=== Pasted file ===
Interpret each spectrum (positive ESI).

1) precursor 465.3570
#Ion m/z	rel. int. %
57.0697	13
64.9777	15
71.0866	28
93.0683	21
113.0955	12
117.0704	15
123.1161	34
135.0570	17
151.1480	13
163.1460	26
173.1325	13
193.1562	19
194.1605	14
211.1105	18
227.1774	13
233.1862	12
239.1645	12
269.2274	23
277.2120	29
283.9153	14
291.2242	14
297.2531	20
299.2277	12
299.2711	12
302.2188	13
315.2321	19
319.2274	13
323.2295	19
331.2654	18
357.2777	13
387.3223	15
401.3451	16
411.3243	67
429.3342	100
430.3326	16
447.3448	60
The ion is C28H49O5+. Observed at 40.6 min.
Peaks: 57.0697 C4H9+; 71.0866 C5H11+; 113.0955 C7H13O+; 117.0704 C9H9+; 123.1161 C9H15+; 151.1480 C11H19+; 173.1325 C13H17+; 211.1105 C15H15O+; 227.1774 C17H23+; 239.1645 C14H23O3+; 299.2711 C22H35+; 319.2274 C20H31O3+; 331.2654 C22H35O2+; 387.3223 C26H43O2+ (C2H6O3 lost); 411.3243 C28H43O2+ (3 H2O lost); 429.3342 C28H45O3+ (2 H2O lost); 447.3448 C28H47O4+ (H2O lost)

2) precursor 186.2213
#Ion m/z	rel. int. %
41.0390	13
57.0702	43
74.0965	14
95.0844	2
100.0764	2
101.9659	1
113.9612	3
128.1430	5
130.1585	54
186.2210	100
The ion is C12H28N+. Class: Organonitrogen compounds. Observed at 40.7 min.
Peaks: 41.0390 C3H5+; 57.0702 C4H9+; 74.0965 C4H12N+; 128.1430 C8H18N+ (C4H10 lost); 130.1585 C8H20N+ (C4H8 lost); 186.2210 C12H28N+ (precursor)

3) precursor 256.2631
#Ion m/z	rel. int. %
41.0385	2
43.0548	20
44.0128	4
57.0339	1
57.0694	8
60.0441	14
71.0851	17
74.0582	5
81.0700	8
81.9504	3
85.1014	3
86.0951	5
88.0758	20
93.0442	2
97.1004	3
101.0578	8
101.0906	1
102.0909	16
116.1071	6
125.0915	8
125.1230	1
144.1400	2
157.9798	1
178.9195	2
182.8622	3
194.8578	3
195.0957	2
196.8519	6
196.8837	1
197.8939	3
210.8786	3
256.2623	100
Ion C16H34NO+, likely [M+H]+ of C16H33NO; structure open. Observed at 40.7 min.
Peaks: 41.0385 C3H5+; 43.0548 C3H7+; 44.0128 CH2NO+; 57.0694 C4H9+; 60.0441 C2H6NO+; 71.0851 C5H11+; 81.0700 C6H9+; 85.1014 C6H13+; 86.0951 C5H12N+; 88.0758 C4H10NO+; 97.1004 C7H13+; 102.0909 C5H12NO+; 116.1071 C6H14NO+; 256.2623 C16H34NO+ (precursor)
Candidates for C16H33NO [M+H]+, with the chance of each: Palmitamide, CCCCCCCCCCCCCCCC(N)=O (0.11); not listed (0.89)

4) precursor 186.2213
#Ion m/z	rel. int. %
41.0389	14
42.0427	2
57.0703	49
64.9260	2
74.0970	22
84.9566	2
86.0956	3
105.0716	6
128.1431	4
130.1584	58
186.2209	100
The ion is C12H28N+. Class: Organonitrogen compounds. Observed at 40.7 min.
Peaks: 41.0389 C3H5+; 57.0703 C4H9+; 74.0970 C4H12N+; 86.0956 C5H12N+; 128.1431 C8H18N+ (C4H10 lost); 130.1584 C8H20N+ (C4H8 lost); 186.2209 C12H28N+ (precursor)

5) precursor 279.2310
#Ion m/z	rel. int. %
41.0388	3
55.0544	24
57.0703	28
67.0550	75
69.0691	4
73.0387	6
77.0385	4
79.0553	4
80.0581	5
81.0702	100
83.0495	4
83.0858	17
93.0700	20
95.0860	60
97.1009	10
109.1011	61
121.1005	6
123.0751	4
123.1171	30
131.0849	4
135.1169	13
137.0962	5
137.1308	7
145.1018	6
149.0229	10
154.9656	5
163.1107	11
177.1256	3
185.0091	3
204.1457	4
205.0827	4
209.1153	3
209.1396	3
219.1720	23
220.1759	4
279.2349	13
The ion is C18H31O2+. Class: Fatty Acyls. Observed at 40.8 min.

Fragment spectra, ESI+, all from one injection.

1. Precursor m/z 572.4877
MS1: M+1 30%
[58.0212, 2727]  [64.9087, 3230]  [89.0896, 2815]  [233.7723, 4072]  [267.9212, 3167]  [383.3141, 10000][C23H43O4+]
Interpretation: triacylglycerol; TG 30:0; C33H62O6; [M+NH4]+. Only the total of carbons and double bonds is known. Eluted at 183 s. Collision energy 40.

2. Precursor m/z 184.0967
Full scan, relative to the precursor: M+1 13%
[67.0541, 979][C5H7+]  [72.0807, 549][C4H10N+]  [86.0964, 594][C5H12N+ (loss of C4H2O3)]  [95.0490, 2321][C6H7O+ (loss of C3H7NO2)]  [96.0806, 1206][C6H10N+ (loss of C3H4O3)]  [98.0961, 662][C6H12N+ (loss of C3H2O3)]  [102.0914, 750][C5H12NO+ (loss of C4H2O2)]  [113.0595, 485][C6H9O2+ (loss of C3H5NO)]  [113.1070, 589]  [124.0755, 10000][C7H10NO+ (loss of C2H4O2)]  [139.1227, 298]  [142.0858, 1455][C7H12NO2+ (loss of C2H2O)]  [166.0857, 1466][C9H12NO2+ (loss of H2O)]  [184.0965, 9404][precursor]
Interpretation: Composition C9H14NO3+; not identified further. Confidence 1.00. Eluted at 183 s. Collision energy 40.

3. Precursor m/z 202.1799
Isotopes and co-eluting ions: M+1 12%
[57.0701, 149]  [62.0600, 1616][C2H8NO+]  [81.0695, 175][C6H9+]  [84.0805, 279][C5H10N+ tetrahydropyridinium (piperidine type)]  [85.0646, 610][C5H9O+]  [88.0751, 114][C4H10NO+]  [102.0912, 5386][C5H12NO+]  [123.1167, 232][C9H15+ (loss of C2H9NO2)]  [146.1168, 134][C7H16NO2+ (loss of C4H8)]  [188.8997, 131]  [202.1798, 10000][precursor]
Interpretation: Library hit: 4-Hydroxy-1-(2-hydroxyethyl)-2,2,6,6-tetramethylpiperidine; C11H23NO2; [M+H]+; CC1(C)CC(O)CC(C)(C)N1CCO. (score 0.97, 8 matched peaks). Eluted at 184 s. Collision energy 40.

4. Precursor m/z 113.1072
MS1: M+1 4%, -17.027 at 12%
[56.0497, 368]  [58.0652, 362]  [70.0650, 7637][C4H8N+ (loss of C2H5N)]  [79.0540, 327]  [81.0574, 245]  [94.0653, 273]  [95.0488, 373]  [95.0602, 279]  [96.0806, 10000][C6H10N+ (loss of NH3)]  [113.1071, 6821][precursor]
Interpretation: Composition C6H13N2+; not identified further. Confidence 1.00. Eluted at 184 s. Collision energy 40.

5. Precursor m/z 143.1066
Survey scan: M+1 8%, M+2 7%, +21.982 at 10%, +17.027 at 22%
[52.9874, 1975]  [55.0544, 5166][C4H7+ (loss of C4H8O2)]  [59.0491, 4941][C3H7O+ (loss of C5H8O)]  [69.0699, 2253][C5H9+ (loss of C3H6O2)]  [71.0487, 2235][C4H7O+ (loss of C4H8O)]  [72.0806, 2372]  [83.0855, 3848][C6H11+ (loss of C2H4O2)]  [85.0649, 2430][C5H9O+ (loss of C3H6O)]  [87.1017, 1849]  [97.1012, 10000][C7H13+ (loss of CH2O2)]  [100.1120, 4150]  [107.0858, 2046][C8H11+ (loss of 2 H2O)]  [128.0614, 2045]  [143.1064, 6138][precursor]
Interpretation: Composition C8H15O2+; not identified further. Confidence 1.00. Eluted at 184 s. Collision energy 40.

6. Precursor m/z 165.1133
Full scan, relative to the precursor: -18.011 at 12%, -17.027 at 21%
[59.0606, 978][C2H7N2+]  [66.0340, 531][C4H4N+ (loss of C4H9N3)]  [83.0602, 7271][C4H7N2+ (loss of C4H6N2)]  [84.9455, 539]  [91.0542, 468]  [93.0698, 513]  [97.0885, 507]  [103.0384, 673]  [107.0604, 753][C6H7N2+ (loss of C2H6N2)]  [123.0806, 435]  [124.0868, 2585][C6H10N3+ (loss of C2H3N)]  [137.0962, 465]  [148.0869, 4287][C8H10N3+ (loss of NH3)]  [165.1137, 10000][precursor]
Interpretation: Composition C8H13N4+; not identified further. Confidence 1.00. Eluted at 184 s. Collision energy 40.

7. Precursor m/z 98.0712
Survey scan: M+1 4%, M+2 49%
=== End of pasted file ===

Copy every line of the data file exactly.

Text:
Interpret each spectrum (positive ESI).

1) precursor 465.3570
#Ion m/z	rel. int. %
57.0697	13
64.9777	15
71.0866	28
93.0683	21
113.0955	12
117.0704	15
123.1161	34
135.0570	17
151.1480	13
163.1460	26
173.1325	13
193.1562	19
194.1605	14
211.1105	18
227.1774	13
233.1862	12
239.1645	12
269.2274	23
277.2120	29
283.9153	14
291.2242	14
297.2531	20
299.2277	12
299.2711	12
302.2188	13
315.2321	19
319.2274	13
323.2295	19
331.2654	18
357.2777	13
387.3223	15
401.3451	16
411.3243	67
429.3342	100
430.3326	16
447.3448	60
The ion is C28H49O5+. Observed at 40.6 min.
Peaks: 57.0697 C4H9+; 71.0866 C5H11+; 113.0955 C7H13O+; 117.0704 C9H9+; 123.1161 C9H15+; 151.1480 C11H19+; 173.1325 C13H17+; 211.1105 C15H15O+; 227.1774 C17H23+; 239.1645 C14H23O3+; 299.2711 C22H35+; 319.2274 C20H31O3+; 331.2654 C22H35O2+; 387.3223 C26H43O2+ (C2H6O3 lost); 411.3243 C28H43O2+ (3 H2O lost); 429.3342 C28H45O3+ (2 H2O lost); 447.3448 C28H47O4+ (H2O lost)

2) precursor 186.2213
#Ion m/z	rel. int. %
41.0390	13
57.0702	43
74.0965	14
95.0844	2
100.0764	2
101.9659	1
113.9612	3
128.1430	5
130.1585	54
186.2210	100
The ion is C12H28N+. Class: Organonitrogen compounds. Observed at 40.7 min.
Peaks: 41.0390 C3H5+; 57.0702 C4H9+; 74.0965 C4H12N+; 128.1430 C8H18N+ (C4H10 lost); 130.1585 C8H20N+ (C4H8 lost); 186.2210 C12H28N+ (precursor)

3) precursor 256.2631
#Ion m/z	rel. int. %
41.0385	2
43.0548	20
44.0128	4
57.0339	1
57.0694	8
60.0441	14
71.0851	17
74.0582	5
81.0700	8
81.9504	3
85.1014	3
86.0951	5
88.0758	20
93.0442	2
97.1004	3
101.0578	8
101.0906	1
102.0909	16
116.1071	6
125.0915	8
125.1230	1
144.1400	2
157.9798	1
178.9195	2
182.8622	3
194.8578	3
195.0957	2
196.8519	6
196.8837	1
197.8939	3
210.8786	3
256.2623	100
Ion C16H34NO+, likely [M+H]+ of C16H33NO; structure open. Observed at 40.7 min.
Peaks: 41.0385 C3H5+; 43.0548 C3H7+; 44.0128 CH2NO+; 57.0694 C4H9+; 60.0441 C2H6NO+; 71.0851 C5H11+; 81.0700 C6H9+; 85.1014 C6H13+; 86.0951 C5H12N+; 88.0758 C4H10NO+; 97.1004 C7H13+; 102.0909 C5H12NO+; 116.1071 C6H14NO+; 256.2623 C16H34NO+ (precursor)
Candidates for C16H33NO [M+H]+, with the chance of each: Palmitamide, CCCCCCCCCCCCCCCC(N)=O (0.11); not listed (0.89)

4) precursor 186.2213
#Ion m/z	rel. int. %
41.0389	14
42.0427	2
57.0703	49
64.9260	2
74.0970	22
84.9566	2
86.0956	3
105.0716	6
128.1431	4
130.1584	58
186.2209	100
The ion is C12H28N+. Class: Organonitrogen compounds. Observed at 40.7 min.
Peaks: 41.0389 C3H5+; 57.0703 C4H9+; 74.0970 C4H12N+; 86.0956 C5H12N+; 128.1431 C8H18N+ (C4H10 lost); 130.1584 C8H20N+ (C4H8 lost); 186.2209 C12H28N+ (precursor)

5) precursor 279.2310
#Ion m/z	rel. int. %
41.0388	3
55.0544	24
57.0703	28
67.0550	75
69.0691	4
73.0387	6
77.0385	4
79.0553	4
80.0581	5
81.0702	100
83.0495	4
83.0858	17
93.0700	20
95.0860	60
97.1009	10
109.1011	61
121.1005	6
123.0751	4
123.1171	30
131.0849	4
135.1169	13
137.0962	5
137.1308	7
145.1018	6
149.0229	10
154.9656	5
163.1107	11
177.1256	3
185.0091	3
204.1457	4
205.0827	4
209.1153	3
209.1396	3
219.1720	23
220.1759	4
279.2349	13
The ion is C18H31O2+. Class: Fatty Acyls. Observed at 40.8 min.

Fragment spectra, ESI+, all from one injection.

1. Precursor m/z 572.4877
MS1: M+1 30%
[58.0212, 2727]  [64.9087, 3230]  [89.0896, 2815]  [233.7723, 4072]  [267.9212, 3167]  [383.3141, 10000][C23H43O4+]
Interpretation: triacylglycerol; TG 30:0; C33H62O6; [M+NH4]+. Only the total of carbons and double bonds is known. Eluted at 183 s. Collision energy 40.

2. Precursor m/z 184.0967
Full scan, relative to the precursor: M+1 13%
[67.0541, 979][C5H7+]  [72.0807, 549][C4H10N+]  [86.0964, 594][C5H12N+ (loss of C4H2O3)]  [95.0490, 2321][C6H7O+ (loss of C3H7NO2)]  [96.0806, 1206][C6H10N+ (loss of C3H4O3)]  [98.0961, 662][C6H12N+ (loss of C3H2O3)]  [102.0914, 750][C5H12NO+ (loss of C4H2O2)]  [113.0595, 485][C6H9O2+ (loss of C3H5NO)]  [113.1070, 589]  [124.0755, 10000][C7H10NO+ (loss of C2H4O2)]  [139.1227, 298]  [142.0858, 1455][C7H12NO2+ (loss of C2H2O)]  [166.0857, 1466][C9H12NO2+ (loss of H2O)]  [184.0965, 9404][precursor]
Interpretation: Composition C9H14NO3+; not identified further. Confidence 1.00. Eluted at 183 s. Collision energy 40.

3. Precursor m/z 202.1799
Isotopes and co-eluting ions: M+1 12%
[57.0701, 149]  [62.0600, 1616][C2H8NO+]  [81.0695, 175][C6H9+]  [84.0805, 279][C5H10N+ tetrahydropyridinium (piperidine type)]  [85.0646, 610][C5H9O+]  [88.0751, 114][C4H10NO+]  [102.0912, 5386][C5H12NO+]  [123.1167, 232][C9H15+ (loss of C2H9NO2)]  [146.1168, 134][C7H16NO2+ (loss of C4H8)]  [188.8997, 131]  [202.1798, 10000][precursor]
Interpretation: Library hit: 4-Hydroxy-1-(2-hydroxyethyl)-2,2,6,6-tetramethylpiperidine; C11H23NO2; [M+H]+; CC1(C)CC(O)CC(C)(C)N1CCO. (score 0.97, 8 matched peaks). Eluted at 184 s. Collision energy 40.

4. Precursor m/z 113.1072
MS1: M+1 4%, -17.027 at 12%
[56.0497, 368]  [58.0652, 362]  [70.0650, 7637][C4H8N+ (loss of C2H5N)]  [79.0540, 327]  [81.0574, 245]  [94.0653, 273]  [95.0488, 373]  [95.0602, 279]  [96.0806, 10000][C6H10N+ (loss of NH3)]  [113.1071, 6821][precursor]
Interpretation: Composition C6H13N2+; not identified further. Confidence 1.00. Eluted at 184 s. Collision energy 40.

5. Precursor m/z 143.1066
Survey scan: M+1 8%, M+2 7%, +21.982 at 10%, +17.027 at 22%
[52.9874, 1975]  [55.0544, 5166][C4H7+ (loss of C4H8O2)]  [59.0491, 4941][C3H7O+ (loss of C5H8O)]  [69.0699, 2253][C5H9+ (loss of C3H6O2)]  [71.0487, 2235][C4H7O+ (loss of C4H8O)]  [72.0806, 2372]  [83.0855, 3848][C6H11+ (loss of C2H4O2)]  [85.0649, 2430][C5H9O+ (loss of C3H6O)]  [87.1017, 1849]  [97.1012, 10000][C7H13+ (loss of CH2O2)]  [100.1120, 4150]  [107.0858, 2046][C8H11+ (loss of 2 H2O)]  [128.0614, 2045]  [143.1064, 6138][precursor]
Interpretation: Composition C8H15O2+; not identified further. Confidence 1.00. Eluted at 184 s. Collision energy 40.

6. Precursor m/z 165.1133
Full scan, relative to the precursor: -18.011 at 12%, -17.027 at 21%
[59.0606, 978][C2H7N2+]  [66.0340, 531][C4H4N+ (loss of C4H9N3)]  [83.0602, 7271][C4H7N2+ (loss of C4H6N2)]  [84.9455, 539]  [91.0542, 468]  [93.0698, 513]  [97.0885, 507]  [103.0384, 673]  [107.0604, 753][C6H7N2+ (loss of C2H6N2)]  [123.0806, 435]  [124.0868, 2585][C6H10N3+ (loss of C2H3N)]  [137.0962, 465]  [148.0869, 4287][C8H10N3+ (loss of NH3)]  [165.1137, 10000][precursor]
Interpretation: Composition C8H13N4+; not identified further. Confidence 1.00. Eluted at 184 s. Collision energy 40.

7. Precursor m/z 98.0712
Survey scan: M+1 4%, M+2 49%